Paris 2024 Olympics Triggers Race for Contracts Worth Billions
To celebrate the official selection as host, Paris is planning an open-air concert and live event near the Eiffel Tower. French companies are also feeling festive, eyeing the estimated 6.6 billion-euro ($7.9 billion) the city expects will be spent to prepare the world’s biggest sporting event.
“It’s extremely positive,” said Martin Bouygues, chief executive officer of Bouygues SA, the country’s second-biggest builder and a sponsor of the Paris bid. “The games are an opportunity to upgrade existing infrastructure and develop new ones.”
A total of $3.2 billion will be invested in new sites, with most of the money coming from private sponsors, the IOC and tickets sales. A study commissioned by the city estimated the games could generate up to 10.7 billion euros for the region and 247,000 jobs.
“The Olympic games is a project for all of society that pulls in all sectors,” said Paris Mayor Anne Hidalgo during an interview before the vote. “It will accelerate our move toward a greener, more inclusive economy.”
Hidalgo brushed aside the specter of decaying stadiums and abandoned installations in former host cities from Athens to Rio de Janeiro. Sitting in her vast, gilded office in the city’s historic town hall, she insisted France will create lasting benefits and will work with companies to ensure the games stay within the budget, which stands at less than half the cost of Rio and includes a 1.5 billion-euro contribution from the French state.
Most of the sports and housing installations already exist, she said. Anything else could boost activity for local builders, including Bouygues, Vinci SA, Eiffage SA and Cie. de Saint-Gobain SA, a supplier of materials like glass and drywall.
She also pointed out that a planned swimming pool in the suburb of Saint-Denis will be open to the public after the games and accommodation for media and athletes will be converted into low-income housing.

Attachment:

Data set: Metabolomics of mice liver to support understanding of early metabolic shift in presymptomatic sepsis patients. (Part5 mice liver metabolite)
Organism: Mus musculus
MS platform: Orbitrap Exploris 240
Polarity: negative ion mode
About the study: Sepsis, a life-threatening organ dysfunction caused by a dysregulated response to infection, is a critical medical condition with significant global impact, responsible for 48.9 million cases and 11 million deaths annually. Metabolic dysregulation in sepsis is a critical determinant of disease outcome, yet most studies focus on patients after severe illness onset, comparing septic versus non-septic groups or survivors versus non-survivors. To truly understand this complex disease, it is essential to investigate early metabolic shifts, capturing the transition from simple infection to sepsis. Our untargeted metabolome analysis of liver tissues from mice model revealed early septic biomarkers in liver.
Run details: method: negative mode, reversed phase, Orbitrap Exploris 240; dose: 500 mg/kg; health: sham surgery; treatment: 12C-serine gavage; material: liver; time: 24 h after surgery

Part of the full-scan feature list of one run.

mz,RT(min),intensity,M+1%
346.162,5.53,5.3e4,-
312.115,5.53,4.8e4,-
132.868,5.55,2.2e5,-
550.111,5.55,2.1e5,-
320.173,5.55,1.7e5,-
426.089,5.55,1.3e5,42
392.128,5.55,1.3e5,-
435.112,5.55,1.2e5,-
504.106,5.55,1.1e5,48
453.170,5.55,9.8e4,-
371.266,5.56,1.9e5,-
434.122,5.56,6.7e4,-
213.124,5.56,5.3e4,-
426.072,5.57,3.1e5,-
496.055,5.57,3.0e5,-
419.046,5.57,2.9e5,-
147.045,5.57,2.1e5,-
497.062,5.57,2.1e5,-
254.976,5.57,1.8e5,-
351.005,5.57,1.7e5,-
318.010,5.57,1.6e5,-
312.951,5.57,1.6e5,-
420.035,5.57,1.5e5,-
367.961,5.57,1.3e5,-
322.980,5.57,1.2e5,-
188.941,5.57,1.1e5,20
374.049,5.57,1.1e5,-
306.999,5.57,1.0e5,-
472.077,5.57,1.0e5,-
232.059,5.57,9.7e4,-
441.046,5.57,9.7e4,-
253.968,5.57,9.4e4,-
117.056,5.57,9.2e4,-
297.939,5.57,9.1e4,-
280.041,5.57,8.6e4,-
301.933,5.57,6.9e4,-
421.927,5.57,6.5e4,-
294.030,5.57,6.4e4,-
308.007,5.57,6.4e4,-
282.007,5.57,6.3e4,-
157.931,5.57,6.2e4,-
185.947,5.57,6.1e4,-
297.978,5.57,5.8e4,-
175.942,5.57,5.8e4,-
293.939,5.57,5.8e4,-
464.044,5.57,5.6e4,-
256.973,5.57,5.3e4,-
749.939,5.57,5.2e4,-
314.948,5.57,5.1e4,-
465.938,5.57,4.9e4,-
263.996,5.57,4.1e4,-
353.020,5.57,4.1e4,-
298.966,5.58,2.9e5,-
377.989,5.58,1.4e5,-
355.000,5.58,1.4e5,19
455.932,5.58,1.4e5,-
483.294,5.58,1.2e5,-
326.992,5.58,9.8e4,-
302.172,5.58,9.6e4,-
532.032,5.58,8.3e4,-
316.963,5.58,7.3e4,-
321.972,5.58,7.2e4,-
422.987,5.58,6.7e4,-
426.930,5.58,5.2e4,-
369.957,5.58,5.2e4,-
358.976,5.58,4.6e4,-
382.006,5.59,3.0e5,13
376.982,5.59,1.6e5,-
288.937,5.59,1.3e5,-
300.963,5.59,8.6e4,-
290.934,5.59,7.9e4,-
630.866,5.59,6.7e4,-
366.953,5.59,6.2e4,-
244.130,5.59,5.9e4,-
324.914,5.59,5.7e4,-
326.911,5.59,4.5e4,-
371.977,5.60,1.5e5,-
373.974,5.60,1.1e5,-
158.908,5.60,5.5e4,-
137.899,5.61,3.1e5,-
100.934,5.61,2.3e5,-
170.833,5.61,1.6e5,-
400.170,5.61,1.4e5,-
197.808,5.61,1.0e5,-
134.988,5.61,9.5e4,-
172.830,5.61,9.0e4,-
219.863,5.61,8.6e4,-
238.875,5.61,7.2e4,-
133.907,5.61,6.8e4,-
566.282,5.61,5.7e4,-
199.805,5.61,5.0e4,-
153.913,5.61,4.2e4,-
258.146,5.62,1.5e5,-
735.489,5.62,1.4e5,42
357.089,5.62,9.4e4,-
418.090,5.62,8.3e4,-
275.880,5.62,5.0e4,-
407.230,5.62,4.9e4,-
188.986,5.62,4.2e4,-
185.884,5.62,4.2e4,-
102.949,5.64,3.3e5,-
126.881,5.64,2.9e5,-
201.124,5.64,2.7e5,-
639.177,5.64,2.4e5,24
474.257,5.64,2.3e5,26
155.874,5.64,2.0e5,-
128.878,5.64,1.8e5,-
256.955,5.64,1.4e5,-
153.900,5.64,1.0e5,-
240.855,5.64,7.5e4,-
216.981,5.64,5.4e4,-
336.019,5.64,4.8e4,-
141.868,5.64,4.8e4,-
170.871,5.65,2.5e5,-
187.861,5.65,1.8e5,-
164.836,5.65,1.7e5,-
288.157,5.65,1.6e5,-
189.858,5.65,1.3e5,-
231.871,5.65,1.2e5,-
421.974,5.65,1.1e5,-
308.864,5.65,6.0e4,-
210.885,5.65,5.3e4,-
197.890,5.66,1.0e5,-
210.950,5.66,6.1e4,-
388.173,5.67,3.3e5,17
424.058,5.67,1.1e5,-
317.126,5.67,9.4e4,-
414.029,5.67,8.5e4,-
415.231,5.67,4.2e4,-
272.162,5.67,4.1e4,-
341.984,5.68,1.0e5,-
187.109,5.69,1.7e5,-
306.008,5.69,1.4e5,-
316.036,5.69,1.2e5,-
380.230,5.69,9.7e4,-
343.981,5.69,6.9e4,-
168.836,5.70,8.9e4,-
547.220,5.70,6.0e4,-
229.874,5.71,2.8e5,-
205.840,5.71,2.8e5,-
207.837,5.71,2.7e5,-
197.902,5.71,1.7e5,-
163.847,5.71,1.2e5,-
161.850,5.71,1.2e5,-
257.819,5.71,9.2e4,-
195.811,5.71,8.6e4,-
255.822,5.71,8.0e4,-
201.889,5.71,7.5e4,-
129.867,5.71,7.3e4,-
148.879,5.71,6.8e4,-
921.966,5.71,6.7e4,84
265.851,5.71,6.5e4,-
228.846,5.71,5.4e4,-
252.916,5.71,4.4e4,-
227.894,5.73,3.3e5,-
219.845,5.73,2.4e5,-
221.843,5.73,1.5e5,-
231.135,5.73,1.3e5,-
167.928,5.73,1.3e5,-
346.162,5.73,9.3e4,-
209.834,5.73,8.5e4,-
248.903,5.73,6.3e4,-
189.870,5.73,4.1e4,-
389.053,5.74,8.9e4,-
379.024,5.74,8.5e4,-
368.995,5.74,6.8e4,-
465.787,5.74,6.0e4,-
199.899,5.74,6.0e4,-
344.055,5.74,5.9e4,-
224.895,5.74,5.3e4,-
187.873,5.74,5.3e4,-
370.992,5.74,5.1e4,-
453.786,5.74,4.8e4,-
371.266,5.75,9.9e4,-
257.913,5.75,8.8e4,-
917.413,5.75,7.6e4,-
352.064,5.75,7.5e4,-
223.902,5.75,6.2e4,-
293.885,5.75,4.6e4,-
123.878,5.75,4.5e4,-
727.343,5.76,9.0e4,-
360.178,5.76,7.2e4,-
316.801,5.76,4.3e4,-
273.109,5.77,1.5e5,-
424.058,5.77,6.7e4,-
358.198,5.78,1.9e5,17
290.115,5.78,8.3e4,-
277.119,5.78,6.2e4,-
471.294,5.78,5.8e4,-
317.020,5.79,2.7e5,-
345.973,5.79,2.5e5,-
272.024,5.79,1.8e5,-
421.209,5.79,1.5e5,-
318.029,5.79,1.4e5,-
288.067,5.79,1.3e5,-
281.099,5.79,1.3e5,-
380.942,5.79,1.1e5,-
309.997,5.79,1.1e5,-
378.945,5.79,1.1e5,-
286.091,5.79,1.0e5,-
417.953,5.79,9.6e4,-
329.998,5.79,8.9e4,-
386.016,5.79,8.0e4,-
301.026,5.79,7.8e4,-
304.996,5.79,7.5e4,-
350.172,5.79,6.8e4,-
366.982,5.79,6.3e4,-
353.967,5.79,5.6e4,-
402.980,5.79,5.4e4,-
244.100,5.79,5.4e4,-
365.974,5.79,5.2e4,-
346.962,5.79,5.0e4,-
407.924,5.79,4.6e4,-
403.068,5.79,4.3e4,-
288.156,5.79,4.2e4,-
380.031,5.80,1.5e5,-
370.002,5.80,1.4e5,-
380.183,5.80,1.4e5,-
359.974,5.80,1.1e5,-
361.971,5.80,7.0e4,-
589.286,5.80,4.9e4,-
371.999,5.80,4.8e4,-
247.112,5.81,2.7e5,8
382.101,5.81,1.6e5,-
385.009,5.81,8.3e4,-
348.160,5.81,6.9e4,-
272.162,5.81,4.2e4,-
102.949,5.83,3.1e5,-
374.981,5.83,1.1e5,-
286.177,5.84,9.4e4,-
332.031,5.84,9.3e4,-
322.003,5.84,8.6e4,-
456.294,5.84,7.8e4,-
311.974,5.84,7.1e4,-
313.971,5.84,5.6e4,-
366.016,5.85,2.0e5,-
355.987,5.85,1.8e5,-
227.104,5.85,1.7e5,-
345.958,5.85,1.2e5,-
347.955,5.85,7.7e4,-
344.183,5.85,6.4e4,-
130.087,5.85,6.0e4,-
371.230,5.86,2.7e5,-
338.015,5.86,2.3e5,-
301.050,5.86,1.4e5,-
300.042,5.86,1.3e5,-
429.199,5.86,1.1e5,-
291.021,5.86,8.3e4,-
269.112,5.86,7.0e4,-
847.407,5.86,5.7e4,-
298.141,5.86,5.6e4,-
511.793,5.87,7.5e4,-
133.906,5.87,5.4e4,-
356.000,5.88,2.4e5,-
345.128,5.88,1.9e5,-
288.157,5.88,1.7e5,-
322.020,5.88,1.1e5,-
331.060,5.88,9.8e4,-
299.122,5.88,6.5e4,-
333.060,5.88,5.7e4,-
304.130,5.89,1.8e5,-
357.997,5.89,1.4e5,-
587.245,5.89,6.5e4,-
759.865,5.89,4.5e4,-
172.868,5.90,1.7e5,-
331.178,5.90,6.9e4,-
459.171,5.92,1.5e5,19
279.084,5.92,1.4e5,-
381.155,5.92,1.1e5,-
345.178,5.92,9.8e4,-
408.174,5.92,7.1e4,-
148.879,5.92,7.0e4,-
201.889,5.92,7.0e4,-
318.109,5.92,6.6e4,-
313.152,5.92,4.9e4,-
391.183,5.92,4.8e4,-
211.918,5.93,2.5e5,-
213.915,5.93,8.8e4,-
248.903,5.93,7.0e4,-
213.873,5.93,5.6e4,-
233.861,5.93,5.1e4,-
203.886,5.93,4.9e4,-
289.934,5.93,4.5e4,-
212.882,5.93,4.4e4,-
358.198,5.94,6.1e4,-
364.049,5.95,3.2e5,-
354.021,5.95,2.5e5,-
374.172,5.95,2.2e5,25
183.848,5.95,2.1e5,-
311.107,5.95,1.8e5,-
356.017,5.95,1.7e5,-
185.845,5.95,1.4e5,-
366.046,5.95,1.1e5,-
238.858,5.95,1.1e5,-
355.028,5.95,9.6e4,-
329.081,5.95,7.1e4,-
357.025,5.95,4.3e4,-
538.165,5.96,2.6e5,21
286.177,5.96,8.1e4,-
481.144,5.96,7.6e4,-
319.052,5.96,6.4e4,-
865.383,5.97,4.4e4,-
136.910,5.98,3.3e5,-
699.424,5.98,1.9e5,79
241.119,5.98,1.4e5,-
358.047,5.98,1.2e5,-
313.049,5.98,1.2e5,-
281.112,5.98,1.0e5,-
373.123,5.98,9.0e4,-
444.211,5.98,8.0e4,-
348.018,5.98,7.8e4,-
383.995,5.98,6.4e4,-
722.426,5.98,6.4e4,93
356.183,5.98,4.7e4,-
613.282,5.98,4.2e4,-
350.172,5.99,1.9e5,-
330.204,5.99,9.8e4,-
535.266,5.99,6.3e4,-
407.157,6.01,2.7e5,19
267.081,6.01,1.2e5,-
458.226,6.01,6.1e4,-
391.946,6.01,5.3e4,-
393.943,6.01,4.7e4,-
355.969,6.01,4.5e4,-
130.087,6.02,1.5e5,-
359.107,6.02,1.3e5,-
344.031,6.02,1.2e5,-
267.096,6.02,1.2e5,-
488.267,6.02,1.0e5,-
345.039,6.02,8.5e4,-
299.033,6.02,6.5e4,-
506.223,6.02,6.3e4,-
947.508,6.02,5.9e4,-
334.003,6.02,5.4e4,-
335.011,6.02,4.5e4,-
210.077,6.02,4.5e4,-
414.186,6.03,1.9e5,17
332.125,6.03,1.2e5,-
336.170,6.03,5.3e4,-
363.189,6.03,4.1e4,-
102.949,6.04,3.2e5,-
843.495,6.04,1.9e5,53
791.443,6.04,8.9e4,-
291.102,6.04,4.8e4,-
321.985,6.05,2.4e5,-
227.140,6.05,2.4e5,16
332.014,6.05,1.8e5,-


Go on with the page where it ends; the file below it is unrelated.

Other mayors and host cities have tried -- and failed. The summer games have blown their budgets by an average 176 percent between 1968 and 2016, according to researchers at the University of Oxford and the Said Business School. The total projected pricetag of the next event, the 2020 games in Tokyo, has nearly doubled from its initial bid to $12.6 billion, despite a pledge for fiscal austerity.
The problem, said Alexandre Delaigue, an economist at Lille University, is that would-be organizers tend to understate costs in order to win their bid. Especially at risk for cost overruns is the large public transit upgrade dubbed Grand Paris which is now on a more aggressive timetable in order to for part of it to be ready for the games.
“Infrastructure that works for Olympic athletes could also be ill-adapted to the daily lives of citizens,” Delaigue said.
President Emmanuel Macron had pledged to halt investment in large infrastructure, but Grand Paris “won’t be questioned” because it’s needed for the Olympics, said Eiffage CEO Benoit de Ruffray. Natixist analysts have said his company will be the top beneficiary of the games because of its high relative exposure to the French market.
The budget doesn’t include the cost of security, which could be especially important due to the risks of terrorism. French authorities will use 48,000 agents for off-site security, while private contractors will have 20,000 on the inside, said Christophe Delaye, the Paris police commissioner in charge of the games. That compares with a total of 90,000 security officers mobilized nationally for the Euro soccer tournament in 2016.
In addition, the Olympics could also boost makers of cameras, drones and other surveillance equipment, such as French company Thales SA. “The games will be an opportunity to accelerate the use of new technologies,” he said in an interview.
Aeroports de Paris SA, operator of the city’s main airports, will also benefit from the planned express train connection between the Charles-de-Gaulle airport and the city center, according to Natixis.
The city is planning a clean-up for the Seine River for open-water swimming and triathlon events at the foot of the Eiffel Tower. The games could also provide a maker of water-taxis called Seabubbles with an opportunity to showcase the vehicles and possibly find operators to start services along the waterway, Hidalgo said.
The mayor cited Sydney, London and Barcelona as good examples, with the Spanish city refurbishing its waterfront before its games. “Every euro will be useful. We’ll demonstrate that the games aren’t just a cost,” she said.